Erdogan, 7 Others Win Faisal Prize

RIYADH: Turkish Prime Minister Recep Tayyip Erdogan, whose achievements have set an example of judicious leadership in the Islamic world, on Monday won the 2010 King Faisal International Prize (KFIP) for Service to Islam.

Two internationally acclaimed mathematicians — professor Enrico Bombieri from the US and professor Terence Chi-Shen Tao from Australia — were declared co-winners of the prize in science (mathematics).

Professor Reinhold Ganz from Germany and two professors from Canada’s Montreal University — Jean-Pierre Pelletier and Johanne Martel Pelletier — were declared co-winners of the prize in medicine. “The award for Islamic studies was withheld, as none of the nominees met the criteria laid down by the selection committee this year,” said Prince Khaled Al-Faisal, governor of the Makkah region and chief of the King Khaled Foundation (KKF).

KFIP Secretary-General Abdullah Al-Othaimeen announced the names of the winners at the function, which was held at Al-Khozama Center.

The King Faisal Prize for Arabic Language and Literature was shared by professor Abderrahman El-Houari Hadj-Saleh of Algeria and professor Ramzi Mounir Baalbaki of Lebanon.

In the past King Faisal International Prize laureates went on to win numerous prestigious national and international prizes for their efforts. Fifteen KFIP winners have become Nobel Prize laureates so far.

Speaking to reporters, Prince Khaled said the prizes would be distributed to the winners on March 7 under the patronage of Custodian of the Two Holy Mosques King Abdullah. “The prizes have become effective tools to promote cultural and educational exchange on the global level,” he said. “The prizes have become internationally known and hence we have been receiving a large number of nominations from across the world.”

Asked if the foundation would consider instituting a prize for promoting harmony among the followers of different faiths, he said it was a good suggestion, which would be submitted to the KKF secretariat. Each of the five prize categories (including the one withheld this year) consists of a handwritten Arabic certificate summarizing the laureate’s work; a commemorative 24-carat, 200-gram gold medal, uniquely cast for each prize; and a cash award of SR750,000. The co-winners in any category share the monetary grant.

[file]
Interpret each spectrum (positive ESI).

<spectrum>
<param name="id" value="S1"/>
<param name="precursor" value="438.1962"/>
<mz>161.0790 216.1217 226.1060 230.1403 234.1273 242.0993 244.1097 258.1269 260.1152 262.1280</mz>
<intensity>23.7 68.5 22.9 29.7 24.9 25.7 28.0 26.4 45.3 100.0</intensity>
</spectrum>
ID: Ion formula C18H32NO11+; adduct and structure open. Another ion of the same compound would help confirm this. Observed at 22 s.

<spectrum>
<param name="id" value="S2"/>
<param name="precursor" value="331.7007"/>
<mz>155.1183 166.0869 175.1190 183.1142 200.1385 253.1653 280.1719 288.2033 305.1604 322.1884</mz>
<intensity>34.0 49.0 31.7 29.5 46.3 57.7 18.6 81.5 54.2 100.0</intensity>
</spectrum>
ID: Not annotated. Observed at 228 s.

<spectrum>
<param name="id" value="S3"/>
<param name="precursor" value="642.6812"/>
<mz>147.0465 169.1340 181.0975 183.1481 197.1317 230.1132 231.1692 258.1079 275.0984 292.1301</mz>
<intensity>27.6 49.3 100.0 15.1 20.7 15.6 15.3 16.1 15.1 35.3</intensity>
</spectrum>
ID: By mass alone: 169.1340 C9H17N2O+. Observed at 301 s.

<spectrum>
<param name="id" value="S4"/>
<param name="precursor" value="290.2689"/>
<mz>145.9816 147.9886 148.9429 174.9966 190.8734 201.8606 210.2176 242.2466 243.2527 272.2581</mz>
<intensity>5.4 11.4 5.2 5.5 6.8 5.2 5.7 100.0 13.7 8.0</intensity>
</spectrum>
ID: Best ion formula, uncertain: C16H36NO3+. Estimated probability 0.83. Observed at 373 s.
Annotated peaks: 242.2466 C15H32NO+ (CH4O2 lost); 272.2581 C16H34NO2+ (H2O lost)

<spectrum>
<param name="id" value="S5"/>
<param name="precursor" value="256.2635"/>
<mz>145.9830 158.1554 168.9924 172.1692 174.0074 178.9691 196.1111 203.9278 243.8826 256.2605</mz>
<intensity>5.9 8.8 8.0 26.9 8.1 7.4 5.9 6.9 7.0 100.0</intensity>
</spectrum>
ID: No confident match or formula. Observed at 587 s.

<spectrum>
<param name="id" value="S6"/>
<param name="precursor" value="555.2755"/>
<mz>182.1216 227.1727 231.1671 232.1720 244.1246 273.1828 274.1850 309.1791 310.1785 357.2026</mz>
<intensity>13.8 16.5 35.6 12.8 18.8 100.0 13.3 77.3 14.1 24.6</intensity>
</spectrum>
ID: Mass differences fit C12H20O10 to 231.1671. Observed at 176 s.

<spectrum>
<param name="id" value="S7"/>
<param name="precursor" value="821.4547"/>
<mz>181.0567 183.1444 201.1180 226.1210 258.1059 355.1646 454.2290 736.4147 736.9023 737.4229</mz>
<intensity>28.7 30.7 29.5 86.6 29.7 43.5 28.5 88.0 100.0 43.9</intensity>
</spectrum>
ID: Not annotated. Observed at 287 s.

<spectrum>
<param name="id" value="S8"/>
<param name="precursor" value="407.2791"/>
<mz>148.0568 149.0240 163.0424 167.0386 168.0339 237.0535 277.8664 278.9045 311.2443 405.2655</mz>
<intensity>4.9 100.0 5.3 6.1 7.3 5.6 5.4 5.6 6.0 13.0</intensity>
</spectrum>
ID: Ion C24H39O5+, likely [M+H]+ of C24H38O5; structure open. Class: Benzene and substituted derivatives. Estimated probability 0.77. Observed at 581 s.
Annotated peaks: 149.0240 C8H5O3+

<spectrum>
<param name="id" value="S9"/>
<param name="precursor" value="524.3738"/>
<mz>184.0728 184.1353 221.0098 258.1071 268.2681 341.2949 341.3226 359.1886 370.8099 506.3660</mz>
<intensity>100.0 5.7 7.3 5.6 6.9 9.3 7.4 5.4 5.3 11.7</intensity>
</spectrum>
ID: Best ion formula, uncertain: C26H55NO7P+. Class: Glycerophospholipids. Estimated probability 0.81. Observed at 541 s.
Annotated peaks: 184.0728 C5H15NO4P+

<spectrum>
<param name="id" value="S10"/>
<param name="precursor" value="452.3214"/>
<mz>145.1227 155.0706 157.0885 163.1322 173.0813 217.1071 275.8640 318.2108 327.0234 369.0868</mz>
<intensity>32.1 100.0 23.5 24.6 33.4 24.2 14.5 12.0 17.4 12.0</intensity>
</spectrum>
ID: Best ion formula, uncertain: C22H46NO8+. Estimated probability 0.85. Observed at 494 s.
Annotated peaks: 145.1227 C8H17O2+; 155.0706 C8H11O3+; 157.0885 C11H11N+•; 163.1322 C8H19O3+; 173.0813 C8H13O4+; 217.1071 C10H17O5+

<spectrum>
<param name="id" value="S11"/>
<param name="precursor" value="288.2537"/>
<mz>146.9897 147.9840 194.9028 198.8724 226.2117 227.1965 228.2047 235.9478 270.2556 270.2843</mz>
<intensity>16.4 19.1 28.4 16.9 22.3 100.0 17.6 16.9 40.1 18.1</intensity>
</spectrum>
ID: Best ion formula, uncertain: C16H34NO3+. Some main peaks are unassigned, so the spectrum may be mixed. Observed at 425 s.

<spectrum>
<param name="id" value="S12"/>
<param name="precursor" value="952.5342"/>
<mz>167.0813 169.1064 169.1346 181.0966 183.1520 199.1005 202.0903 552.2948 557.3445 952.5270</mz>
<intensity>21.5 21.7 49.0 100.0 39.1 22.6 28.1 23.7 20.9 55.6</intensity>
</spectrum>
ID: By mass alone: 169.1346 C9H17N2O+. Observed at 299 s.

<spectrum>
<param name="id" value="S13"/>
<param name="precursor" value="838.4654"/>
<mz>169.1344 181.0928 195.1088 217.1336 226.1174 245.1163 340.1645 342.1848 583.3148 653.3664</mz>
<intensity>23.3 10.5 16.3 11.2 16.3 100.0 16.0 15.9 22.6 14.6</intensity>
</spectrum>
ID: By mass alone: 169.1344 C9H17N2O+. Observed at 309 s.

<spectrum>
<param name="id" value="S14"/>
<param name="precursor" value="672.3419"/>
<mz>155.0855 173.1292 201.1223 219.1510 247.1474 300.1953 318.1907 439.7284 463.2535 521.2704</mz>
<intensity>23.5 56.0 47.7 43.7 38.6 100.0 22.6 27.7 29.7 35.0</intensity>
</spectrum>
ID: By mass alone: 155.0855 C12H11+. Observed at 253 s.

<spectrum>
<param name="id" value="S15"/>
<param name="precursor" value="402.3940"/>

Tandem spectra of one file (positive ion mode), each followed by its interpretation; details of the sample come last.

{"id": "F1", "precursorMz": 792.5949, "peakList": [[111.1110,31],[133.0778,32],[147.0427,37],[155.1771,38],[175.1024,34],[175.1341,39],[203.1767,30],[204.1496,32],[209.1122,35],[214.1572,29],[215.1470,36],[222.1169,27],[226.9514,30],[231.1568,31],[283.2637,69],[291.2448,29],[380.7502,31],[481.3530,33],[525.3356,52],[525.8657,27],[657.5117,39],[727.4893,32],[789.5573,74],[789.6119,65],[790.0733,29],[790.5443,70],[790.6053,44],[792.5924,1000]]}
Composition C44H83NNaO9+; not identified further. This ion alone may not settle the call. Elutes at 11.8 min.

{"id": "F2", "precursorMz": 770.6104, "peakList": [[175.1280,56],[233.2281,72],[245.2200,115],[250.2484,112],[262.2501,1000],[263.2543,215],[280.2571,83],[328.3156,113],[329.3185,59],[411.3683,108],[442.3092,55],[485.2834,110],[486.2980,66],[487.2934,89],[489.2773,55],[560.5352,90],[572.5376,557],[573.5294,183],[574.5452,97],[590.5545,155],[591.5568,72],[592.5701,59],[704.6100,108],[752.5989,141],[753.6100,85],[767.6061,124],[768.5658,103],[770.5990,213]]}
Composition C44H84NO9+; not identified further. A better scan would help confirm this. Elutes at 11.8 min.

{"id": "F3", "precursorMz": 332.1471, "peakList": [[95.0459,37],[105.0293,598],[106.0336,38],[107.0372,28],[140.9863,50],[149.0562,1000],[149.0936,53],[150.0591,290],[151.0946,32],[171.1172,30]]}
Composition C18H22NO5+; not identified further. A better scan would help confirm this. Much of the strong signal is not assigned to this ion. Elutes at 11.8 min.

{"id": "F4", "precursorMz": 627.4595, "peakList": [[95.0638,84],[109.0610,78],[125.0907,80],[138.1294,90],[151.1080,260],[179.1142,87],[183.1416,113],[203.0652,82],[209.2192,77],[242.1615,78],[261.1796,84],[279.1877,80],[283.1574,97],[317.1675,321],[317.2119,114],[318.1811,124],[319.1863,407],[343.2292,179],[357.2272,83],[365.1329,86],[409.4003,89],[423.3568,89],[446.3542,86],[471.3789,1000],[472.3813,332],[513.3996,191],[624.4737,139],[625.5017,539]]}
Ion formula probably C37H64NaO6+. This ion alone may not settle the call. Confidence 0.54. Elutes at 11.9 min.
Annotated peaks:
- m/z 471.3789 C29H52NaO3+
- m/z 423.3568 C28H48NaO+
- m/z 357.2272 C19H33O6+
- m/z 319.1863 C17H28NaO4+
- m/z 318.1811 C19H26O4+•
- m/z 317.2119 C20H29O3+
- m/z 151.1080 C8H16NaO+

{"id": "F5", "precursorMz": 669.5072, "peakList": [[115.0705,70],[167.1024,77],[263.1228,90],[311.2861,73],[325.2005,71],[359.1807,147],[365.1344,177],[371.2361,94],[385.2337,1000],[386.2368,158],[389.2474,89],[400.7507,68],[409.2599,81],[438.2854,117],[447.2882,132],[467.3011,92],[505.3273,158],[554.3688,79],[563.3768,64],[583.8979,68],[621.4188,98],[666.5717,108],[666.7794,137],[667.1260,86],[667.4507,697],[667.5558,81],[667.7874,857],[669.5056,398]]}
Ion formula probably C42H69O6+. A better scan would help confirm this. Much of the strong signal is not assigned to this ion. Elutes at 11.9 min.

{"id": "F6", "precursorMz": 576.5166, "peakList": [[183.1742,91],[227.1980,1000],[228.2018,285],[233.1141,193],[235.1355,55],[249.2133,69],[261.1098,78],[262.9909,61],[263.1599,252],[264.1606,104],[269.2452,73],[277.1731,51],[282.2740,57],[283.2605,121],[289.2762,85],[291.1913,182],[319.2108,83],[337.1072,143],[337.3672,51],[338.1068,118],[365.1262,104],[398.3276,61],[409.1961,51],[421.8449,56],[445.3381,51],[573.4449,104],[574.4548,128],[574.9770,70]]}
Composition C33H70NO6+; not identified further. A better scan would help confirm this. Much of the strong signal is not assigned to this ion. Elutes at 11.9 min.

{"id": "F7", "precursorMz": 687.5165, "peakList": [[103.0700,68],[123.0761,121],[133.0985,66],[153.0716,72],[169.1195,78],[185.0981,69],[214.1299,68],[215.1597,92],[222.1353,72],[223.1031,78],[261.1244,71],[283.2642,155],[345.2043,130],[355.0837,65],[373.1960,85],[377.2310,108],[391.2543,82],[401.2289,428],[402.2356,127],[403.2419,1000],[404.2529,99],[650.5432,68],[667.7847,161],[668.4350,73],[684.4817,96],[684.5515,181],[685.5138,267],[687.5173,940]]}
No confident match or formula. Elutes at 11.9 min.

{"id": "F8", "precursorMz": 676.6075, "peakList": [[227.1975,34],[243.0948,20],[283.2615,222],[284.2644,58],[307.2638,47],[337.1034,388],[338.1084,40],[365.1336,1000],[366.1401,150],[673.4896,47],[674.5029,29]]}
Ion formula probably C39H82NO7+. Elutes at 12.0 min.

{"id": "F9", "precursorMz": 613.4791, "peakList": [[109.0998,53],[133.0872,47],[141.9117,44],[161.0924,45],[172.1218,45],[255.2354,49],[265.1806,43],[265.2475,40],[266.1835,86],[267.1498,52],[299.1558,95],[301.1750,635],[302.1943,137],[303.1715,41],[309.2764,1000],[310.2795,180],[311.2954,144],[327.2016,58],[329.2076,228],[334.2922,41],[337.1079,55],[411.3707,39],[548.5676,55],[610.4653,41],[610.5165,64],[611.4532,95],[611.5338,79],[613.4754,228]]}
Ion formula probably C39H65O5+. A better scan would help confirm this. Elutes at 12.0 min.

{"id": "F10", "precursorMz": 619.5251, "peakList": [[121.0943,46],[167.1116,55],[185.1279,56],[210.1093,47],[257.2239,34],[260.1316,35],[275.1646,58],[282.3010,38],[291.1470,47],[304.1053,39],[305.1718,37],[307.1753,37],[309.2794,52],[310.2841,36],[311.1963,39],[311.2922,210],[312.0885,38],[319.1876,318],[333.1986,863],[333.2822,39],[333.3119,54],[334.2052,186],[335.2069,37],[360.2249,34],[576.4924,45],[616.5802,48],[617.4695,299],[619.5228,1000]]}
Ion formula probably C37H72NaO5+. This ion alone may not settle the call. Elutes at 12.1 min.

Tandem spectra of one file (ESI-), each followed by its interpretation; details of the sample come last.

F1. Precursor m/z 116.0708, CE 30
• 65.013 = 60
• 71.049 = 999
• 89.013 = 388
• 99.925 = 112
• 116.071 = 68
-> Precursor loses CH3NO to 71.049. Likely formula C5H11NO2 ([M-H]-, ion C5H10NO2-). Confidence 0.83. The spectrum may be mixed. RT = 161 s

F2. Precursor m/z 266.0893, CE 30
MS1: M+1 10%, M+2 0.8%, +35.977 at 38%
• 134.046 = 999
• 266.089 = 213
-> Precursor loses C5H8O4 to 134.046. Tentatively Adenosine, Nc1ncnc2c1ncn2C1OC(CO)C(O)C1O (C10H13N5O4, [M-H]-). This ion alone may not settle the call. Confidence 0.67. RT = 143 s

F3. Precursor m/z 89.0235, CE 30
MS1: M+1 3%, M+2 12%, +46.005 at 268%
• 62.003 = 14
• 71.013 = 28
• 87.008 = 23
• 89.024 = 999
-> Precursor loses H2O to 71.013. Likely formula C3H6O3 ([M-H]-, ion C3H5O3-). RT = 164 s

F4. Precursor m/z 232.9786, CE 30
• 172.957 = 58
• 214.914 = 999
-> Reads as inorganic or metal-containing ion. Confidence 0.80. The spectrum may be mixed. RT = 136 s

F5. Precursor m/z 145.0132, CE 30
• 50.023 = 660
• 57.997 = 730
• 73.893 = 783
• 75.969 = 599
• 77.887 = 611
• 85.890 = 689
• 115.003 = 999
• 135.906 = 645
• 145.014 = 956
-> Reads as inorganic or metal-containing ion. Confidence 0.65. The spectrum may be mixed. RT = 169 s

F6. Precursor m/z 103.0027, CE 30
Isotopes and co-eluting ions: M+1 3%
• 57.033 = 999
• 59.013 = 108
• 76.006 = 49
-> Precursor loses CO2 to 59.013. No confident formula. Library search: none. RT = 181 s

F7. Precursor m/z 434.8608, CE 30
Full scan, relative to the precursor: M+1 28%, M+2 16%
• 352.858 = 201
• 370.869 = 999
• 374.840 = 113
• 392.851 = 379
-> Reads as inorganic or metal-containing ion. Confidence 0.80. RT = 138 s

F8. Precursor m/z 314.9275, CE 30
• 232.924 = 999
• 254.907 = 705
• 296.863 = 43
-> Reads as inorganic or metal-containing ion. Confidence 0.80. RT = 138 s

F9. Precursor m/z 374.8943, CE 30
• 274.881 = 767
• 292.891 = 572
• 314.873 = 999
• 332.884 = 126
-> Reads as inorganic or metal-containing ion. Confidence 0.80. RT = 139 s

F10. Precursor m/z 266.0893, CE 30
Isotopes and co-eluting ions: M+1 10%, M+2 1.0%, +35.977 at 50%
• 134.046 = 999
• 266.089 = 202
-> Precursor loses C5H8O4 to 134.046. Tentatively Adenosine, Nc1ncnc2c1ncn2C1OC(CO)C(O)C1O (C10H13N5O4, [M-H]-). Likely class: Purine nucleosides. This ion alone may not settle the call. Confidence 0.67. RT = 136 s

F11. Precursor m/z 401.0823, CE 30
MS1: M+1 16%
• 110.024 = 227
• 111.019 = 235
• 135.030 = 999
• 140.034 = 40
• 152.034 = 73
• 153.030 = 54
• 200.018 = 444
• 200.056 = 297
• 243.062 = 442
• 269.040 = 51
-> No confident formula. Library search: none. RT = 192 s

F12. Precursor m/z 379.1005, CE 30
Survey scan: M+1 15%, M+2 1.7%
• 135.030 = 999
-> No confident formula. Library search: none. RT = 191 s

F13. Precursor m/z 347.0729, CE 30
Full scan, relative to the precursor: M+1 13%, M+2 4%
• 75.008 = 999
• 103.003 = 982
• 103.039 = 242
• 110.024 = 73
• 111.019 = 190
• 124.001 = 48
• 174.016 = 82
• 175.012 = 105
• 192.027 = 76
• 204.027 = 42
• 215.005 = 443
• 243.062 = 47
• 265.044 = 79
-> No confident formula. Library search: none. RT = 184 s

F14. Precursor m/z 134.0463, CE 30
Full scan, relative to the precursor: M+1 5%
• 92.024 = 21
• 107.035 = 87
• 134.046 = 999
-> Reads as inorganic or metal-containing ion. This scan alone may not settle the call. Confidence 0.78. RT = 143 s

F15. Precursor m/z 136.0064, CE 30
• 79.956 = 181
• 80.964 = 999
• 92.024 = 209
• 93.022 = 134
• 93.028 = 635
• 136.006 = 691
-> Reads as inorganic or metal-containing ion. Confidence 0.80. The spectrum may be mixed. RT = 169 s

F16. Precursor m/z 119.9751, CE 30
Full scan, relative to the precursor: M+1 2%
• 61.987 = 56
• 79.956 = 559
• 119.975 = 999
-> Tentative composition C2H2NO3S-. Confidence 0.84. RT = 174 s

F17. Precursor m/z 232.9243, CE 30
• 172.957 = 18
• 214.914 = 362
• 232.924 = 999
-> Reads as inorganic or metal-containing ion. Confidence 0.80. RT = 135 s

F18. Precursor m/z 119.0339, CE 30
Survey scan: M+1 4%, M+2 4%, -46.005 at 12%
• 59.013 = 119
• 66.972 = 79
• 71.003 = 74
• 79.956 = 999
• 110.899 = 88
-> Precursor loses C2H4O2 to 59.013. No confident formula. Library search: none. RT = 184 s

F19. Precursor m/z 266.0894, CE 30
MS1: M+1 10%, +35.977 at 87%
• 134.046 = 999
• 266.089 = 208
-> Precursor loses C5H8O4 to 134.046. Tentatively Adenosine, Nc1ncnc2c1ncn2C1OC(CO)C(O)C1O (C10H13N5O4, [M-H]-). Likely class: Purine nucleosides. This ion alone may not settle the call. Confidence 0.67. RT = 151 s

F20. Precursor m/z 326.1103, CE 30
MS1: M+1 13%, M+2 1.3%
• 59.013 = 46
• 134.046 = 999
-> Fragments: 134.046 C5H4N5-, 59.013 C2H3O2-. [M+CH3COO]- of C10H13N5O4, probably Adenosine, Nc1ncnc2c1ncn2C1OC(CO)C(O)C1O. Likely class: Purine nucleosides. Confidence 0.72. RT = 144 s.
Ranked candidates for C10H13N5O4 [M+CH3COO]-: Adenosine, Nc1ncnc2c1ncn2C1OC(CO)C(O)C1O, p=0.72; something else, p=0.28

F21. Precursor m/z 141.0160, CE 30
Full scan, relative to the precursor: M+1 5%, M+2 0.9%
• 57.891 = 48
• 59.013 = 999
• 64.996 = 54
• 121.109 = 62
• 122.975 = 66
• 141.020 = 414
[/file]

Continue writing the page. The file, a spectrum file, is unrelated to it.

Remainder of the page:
According to the citation read out by Othaimeen, Erdogan has pioneered a major campaign that placed Turkey among the world’s leading countries, economically and industrially. “His unyielding position on various Islamic and global issues, particularly the rights of the Palestinian people, has gained him the respect and admiration of the entire Islamic world and the international community at large,” it added.

Hadj-Saleh was named the co-winner of the prize in Arabic language and literature in recognition of his insightful analysis of Al-Khalil’s linguistic theory and its relation to contemporary grammatical thought. Co-winner Baalbaki shared the prize in recognition of his tireless efforts and research on Arabic grammatical thought.

Ganz, chairman emeritus, Orthopedics Department at the University of Bern, the co-winner of the award for medicine, has dedicated his career to the study and treatment of hip joint diseases. The other co-winners in this category, Jean-Pierre Pelletier and Johanne Martel Pelletier of Montreal University (Canada), have contributed substantially to translational research in the field of osteoarthritis.

In mathematics category, Enrico Bombieri of the US, IBM von Neumann professor at the Institute for Advanced Study, Princeton, and Australian Terence Chi-Shen Tao, James and Carol Collins Chair of Mathematics at the University of California, shared the prize for their outstanding contributions to various branches of mathematics. Bombieri’s work addresses fundamental and difficult problems of mathematics, while Tao’s is known for his technical brilliance in the use of the necessary mathematical machinery.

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